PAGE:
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Mark Dolejs-USA TODAY Sports

NCAA Football: When Legal Government Loses Legitimate Governance

In a logical knot found only in the Sunday funnies, the NCAA found itself guilty of conducting an improper investigation with regard to the University of Miami. They then decided to continue with the investigation and Miami officially received a notice of allegations in the past twenty-four hours.

When I picked myself up off the floor and wiped tears from my eyes after gales of laughter and several “Wait, you are serious?!” looks of shock, I wondered: What legitimate governance does the NCAA have left?

What is legitimate governance? Consider the example of the American Revolution. The British, as the legal governing body of the colonies, passed a series of acts such as the Stamp Act and the Tea Act in accordance with the various needs of the empire. The Founding Fathers were so infuriated by the perceived slights that they completely lost faith in the legitimate governance of the British. Few centuries, a couple of bullets, and lots of rhetoric later and here we are today as the United States.

Now how does that apply to the NCAA? The NCAA is the legal governing body over college athletics. Snide jokes about street agents and backroom conspiracies aside, that fact is unequivocal. The problem is the legitimacy of the entire thing. How can anyone take a group seriously that finds itself publicly at fault, and then keeps going like nothing really happened? What is the breaking point?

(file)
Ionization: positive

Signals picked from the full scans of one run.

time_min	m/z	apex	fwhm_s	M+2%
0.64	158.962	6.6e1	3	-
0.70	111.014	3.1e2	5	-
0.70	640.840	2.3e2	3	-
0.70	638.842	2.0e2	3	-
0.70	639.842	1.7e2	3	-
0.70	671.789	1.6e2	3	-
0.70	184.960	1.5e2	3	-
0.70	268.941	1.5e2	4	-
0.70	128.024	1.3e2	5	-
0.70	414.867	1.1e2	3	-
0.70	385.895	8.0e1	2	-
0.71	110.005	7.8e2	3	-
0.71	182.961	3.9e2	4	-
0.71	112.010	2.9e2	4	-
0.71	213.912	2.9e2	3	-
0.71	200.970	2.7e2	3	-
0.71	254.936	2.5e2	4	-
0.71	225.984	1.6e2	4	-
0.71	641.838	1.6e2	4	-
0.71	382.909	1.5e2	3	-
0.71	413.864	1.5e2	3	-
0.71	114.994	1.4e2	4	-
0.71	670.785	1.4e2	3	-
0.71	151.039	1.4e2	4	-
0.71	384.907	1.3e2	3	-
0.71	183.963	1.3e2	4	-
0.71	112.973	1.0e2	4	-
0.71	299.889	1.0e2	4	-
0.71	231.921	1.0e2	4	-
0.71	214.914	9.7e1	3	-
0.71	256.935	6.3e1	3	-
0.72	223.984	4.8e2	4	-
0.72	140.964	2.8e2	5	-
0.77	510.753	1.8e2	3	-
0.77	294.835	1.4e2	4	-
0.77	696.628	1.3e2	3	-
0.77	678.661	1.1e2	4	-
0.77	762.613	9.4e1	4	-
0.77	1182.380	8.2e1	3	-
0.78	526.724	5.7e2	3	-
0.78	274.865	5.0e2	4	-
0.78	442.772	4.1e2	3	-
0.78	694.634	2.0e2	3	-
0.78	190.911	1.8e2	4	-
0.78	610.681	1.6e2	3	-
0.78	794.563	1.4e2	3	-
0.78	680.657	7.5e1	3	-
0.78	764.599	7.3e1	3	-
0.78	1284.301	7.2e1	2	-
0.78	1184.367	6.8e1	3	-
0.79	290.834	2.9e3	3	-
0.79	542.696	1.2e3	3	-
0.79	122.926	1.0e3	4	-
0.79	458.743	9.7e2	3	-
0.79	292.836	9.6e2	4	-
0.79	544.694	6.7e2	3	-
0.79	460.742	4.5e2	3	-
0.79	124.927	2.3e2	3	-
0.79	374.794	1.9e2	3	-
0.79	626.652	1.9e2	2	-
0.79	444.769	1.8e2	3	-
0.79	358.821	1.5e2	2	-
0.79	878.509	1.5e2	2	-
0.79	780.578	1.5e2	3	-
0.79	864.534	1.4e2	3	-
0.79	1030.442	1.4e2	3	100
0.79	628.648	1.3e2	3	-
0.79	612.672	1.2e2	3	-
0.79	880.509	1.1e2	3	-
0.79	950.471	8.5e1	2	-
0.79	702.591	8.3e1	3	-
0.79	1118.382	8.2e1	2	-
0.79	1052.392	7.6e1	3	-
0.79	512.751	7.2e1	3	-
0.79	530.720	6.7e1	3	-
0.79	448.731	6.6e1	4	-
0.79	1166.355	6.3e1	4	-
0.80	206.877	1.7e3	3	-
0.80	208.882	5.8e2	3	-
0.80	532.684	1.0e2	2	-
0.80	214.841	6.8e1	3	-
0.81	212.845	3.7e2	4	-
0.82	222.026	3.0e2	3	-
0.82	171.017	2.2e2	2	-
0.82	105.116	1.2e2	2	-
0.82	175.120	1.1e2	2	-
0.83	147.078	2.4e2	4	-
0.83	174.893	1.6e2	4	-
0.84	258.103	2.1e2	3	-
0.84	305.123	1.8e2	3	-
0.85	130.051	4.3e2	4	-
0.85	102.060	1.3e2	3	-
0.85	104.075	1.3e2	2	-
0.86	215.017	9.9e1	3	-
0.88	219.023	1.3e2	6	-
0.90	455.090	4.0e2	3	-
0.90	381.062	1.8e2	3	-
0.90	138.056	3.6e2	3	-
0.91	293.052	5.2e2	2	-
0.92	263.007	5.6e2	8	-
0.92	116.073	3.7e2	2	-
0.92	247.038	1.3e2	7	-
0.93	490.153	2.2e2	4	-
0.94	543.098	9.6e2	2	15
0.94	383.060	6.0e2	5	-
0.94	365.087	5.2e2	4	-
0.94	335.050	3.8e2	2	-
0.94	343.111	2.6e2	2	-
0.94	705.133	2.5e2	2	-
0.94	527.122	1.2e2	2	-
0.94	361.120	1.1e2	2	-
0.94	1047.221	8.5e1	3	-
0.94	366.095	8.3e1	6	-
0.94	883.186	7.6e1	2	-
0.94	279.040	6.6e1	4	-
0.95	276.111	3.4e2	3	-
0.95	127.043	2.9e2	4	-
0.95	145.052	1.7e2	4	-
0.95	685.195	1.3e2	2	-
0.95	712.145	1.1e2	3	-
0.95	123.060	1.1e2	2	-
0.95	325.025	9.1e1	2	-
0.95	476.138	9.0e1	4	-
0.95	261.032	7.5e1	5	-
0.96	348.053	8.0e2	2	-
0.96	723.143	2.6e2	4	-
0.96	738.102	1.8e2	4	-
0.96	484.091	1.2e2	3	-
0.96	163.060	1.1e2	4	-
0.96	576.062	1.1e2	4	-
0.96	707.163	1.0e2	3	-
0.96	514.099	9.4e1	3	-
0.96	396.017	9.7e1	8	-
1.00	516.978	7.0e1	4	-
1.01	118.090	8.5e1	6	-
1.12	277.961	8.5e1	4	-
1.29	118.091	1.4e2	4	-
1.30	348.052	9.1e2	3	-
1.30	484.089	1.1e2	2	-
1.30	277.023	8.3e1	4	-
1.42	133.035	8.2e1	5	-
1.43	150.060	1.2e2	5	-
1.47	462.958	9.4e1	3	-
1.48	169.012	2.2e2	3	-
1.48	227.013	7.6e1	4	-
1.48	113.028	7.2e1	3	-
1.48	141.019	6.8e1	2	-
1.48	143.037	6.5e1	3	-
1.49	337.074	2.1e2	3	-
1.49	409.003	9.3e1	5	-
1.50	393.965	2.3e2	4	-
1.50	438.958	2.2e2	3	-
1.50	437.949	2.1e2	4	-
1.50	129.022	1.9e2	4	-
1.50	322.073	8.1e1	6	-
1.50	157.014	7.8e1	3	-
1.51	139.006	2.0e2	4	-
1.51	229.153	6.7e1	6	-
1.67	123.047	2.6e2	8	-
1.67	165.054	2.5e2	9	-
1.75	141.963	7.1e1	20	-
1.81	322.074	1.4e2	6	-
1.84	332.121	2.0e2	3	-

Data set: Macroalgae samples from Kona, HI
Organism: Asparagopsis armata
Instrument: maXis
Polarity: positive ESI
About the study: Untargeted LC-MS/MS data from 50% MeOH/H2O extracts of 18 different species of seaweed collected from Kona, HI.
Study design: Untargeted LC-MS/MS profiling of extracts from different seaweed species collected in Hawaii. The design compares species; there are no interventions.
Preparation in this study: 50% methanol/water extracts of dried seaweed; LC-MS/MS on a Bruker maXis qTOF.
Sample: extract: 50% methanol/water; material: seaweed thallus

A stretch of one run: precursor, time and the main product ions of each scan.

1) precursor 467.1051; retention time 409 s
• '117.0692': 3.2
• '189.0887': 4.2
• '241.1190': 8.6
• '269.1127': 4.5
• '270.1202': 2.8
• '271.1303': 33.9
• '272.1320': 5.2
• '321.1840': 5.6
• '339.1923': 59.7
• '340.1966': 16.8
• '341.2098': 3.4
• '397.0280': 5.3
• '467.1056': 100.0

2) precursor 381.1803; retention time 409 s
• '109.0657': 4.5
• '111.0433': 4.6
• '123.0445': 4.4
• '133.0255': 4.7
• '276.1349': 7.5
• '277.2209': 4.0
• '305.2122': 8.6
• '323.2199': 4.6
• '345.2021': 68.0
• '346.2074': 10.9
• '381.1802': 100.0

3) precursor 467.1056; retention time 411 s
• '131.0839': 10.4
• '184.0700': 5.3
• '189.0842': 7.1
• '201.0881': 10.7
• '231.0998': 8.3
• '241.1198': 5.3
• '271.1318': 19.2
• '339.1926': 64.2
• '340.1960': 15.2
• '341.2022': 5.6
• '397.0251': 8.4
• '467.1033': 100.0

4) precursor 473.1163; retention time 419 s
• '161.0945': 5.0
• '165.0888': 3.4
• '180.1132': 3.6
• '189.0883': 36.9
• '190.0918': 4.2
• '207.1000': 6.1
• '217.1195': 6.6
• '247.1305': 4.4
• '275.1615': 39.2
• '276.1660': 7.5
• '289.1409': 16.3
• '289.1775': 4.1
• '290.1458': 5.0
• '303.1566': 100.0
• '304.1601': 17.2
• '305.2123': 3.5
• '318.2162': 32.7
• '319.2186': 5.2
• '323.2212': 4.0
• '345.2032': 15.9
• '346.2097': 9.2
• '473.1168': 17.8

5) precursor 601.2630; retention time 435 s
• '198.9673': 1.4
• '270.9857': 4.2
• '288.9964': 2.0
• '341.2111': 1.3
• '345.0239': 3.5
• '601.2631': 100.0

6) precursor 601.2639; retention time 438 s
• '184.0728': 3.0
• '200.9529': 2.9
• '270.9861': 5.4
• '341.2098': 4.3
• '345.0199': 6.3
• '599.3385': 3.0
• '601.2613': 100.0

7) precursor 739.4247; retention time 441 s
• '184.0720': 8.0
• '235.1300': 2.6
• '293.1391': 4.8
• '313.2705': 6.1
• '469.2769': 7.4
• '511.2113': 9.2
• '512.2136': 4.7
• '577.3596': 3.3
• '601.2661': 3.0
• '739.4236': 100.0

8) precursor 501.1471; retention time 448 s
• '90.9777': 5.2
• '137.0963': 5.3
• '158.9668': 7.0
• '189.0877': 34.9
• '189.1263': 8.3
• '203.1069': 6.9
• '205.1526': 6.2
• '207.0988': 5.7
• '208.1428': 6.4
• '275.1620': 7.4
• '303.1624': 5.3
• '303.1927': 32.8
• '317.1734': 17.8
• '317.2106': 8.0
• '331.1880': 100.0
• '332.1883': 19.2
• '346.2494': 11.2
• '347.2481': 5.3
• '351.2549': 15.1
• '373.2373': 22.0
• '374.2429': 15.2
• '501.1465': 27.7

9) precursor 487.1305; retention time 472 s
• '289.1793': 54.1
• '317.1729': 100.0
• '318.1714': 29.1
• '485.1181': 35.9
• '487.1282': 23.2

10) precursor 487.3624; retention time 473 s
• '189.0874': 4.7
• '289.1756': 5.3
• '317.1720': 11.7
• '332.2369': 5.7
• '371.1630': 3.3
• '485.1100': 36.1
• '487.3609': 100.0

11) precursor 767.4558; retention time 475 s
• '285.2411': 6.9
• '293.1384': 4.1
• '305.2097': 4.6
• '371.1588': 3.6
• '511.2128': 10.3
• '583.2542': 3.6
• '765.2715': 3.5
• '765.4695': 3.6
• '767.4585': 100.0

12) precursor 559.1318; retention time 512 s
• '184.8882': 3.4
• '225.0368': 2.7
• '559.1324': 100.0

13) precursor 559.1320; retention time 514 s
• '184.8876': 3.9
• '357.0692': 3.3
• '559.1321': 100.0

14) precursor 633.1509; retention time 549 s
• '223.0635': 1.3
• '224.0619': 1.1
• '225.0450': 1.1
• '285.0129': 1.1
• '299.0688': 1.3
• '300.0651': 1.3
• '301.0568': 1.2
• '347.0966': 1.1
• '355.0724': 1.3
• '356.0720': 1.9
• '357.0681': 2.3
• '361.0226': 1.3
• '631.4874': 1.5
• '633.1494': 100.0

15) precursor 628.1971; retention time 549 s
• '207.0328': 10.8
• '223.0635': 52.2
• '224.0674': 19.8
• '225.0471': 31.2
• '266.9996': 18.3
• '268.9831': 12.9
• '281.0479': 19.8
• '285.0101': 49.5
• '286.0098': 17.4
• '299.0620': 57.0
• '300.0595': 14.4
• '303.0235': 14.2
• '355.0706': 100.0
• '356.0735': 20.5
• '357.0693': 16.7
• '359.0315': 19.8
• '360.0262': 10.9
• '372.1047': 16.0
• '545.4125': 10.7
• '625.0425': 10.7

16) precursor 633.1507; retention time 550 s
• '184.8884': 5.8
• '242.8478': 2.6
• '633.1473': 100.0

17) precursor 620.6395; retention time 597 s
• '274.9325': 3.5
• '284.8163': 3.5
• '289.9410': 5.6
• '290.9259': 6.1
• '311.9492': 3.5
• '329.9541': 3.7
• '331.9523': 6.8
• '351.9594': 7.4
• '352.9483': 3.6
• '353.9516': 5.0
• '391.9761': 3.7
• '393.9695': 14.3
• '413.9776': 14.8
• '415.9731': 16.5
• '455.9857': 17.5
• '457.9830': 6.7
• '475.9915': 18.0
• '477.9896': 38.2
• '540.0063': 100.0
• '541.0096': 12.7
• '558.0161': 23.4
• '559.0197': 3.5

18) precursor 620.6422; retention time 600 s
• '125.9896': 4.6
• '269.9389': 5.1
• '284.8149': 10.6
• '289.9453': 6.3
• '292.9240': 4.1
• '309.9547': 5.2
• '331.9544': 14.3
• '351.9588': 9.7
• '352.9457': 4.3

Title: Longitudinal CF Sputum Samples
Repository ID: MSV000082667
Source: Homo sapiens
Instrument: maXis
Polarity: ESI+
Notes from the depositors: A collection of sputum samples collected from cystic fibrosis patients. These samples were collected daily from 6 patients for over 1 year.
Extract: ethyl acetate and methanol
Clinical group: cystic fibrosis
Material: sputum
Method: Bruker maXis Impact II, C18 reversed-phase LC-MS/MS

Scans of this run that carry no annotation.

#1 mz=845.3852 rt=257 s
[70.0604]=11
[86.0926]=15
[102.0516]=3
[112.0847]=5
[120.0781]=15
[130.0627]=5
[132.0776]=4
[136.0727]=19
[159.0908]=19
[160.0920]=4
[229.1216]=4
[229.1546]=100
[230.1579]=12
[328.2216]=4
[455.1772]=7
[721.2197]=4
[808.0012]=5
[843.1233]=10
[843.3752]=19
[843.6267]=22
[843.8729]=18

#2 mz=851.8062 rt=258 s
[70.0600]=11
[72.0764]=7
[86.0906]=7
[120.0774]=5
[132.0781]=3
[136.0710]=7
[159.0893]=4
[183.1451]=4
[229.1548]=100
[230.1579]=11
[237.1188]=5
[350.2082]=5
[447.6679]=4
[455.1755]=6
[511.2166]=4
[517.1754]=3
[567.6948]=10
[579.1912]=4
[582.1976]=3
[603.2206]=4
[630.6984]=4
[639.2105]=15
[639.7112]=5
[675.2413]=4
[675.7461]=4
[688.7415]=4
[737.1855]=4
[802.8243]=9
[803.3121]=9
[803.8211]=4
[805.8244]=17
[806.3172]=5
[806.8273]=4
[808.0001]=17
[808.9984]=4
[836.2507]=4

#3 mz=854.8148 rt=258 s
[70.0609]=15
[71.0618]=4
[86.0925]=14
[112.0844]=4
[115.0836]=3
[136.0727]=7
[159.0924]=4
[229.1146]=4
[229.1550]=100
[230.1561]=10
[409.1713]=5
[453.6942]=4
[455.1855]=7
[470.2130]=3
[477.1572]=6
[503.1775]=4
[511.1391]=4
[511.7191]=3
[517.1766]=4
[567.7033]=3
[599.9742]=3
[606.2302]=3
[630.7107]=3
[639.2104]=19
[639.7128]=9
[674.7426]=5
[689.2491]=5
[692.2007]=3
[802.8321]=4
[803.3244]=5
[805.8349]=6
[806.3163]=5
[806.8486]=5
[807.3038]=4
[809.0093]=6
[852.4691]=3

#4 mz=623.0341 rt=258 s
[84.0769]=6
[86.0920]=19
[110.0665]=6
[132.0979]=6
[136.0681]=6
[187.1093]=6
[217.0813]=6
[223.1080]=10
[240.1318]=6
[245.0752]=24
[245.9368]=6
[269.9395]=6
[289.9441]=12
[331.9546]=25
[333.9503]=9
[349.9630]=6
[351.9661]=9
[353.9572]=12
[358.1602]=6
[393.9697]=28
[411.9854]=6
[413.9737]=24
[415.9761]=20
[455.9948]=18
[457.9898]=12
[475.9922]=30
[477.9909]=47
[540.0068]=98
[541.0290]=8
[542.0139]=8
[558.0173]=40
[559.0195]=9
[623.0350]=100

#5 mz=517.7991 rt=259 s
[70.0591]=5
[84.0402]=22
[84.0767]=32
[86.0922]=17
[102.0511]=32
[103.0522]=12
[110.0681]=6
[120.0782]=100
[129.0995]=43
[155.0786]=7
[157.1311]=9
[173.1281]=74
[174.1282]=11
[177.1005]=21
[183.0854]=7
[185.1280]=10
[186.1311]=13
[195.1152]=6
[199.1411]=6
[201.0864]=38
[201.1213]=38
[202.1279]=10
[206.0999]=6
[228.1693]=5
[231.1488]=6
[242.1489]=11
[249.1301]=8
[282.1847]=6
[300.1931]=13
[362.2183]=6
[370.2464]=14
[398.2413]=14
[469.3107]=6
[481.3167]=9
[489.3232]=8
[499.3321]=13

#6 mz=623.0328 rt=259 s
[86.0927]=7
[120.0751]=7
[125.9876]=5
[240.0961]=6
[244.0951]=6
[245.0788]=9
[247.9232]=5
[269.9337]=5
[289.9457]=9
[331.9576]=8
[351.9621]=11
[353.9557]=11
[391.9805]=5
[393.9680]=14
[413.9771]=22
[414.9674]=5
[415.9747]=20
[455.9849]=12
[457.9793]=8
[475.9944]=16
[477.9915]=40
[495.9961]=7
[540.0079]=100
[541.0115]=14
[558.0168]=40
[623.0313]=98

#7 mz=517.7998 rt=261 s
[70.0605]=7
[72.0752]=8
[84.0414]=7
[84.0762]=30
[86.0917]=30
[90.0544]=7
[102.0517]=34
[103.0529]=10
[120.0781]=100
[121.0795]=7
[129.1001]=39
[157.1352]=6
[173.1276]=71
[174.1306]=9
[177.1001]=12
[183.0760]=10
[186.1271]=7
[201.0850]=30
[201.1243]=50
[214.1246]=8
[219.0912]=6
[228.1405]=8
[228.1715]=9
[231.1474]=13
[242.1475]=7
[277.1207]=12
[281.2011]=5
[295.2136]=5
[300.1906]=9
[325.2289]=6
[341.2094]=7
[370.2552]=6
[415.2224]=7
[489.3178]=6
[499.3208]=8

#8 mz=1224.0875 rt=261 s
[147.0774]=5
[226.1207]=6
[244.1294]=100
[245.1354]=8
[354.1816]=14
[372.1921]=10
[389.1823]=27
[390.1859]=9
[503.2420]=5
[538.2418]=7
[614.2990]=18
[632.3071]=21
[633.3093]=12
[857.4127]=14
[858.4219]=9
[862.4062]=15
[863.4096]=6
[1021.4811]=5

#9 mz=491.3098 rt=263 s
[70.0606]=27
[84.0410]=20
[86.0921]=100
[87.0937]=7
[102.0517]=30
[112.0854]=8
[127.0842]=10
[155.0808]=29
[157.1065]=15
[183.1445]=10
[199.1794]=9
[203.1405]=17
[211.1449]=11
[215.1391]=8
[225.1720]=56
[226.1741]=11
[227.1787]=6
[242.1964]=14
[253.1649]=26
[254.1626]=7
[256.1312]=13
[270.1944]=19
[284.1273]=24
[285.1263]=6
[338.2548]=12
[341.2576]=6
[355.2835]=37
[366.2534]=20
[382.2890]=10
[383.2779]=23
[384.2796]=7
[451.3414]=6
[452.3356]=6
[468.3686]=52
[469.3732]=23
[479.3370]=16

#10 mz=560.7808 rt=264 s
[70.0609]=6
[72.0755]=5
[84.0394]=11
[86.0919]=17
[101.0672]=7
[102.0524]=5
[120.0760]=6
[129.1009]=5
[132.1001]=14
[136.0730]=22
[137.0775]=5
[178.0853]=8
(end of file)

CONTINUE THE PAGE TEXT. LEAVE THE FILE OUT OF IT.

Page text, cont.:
The breaking point will be when a set of universities decide that they’ve been hosed by the NCAA and start really making noise. The president of Miami has already said no further sanctions should be levied. If not Miami, then the next university that gets investigated and the NCAA disregards its own rules in some way. The complete botch job with regard to Miami turned the question of the NCAA’s legitimate governance over college athletics from an “if it still exists” to a “when did it get lost and what happens now?”

Shout out to Dr. Harold Selesky, history professor at UA, for multiple lectures on legal government/legitimate governance, and for giving me the kernel needed for this piece.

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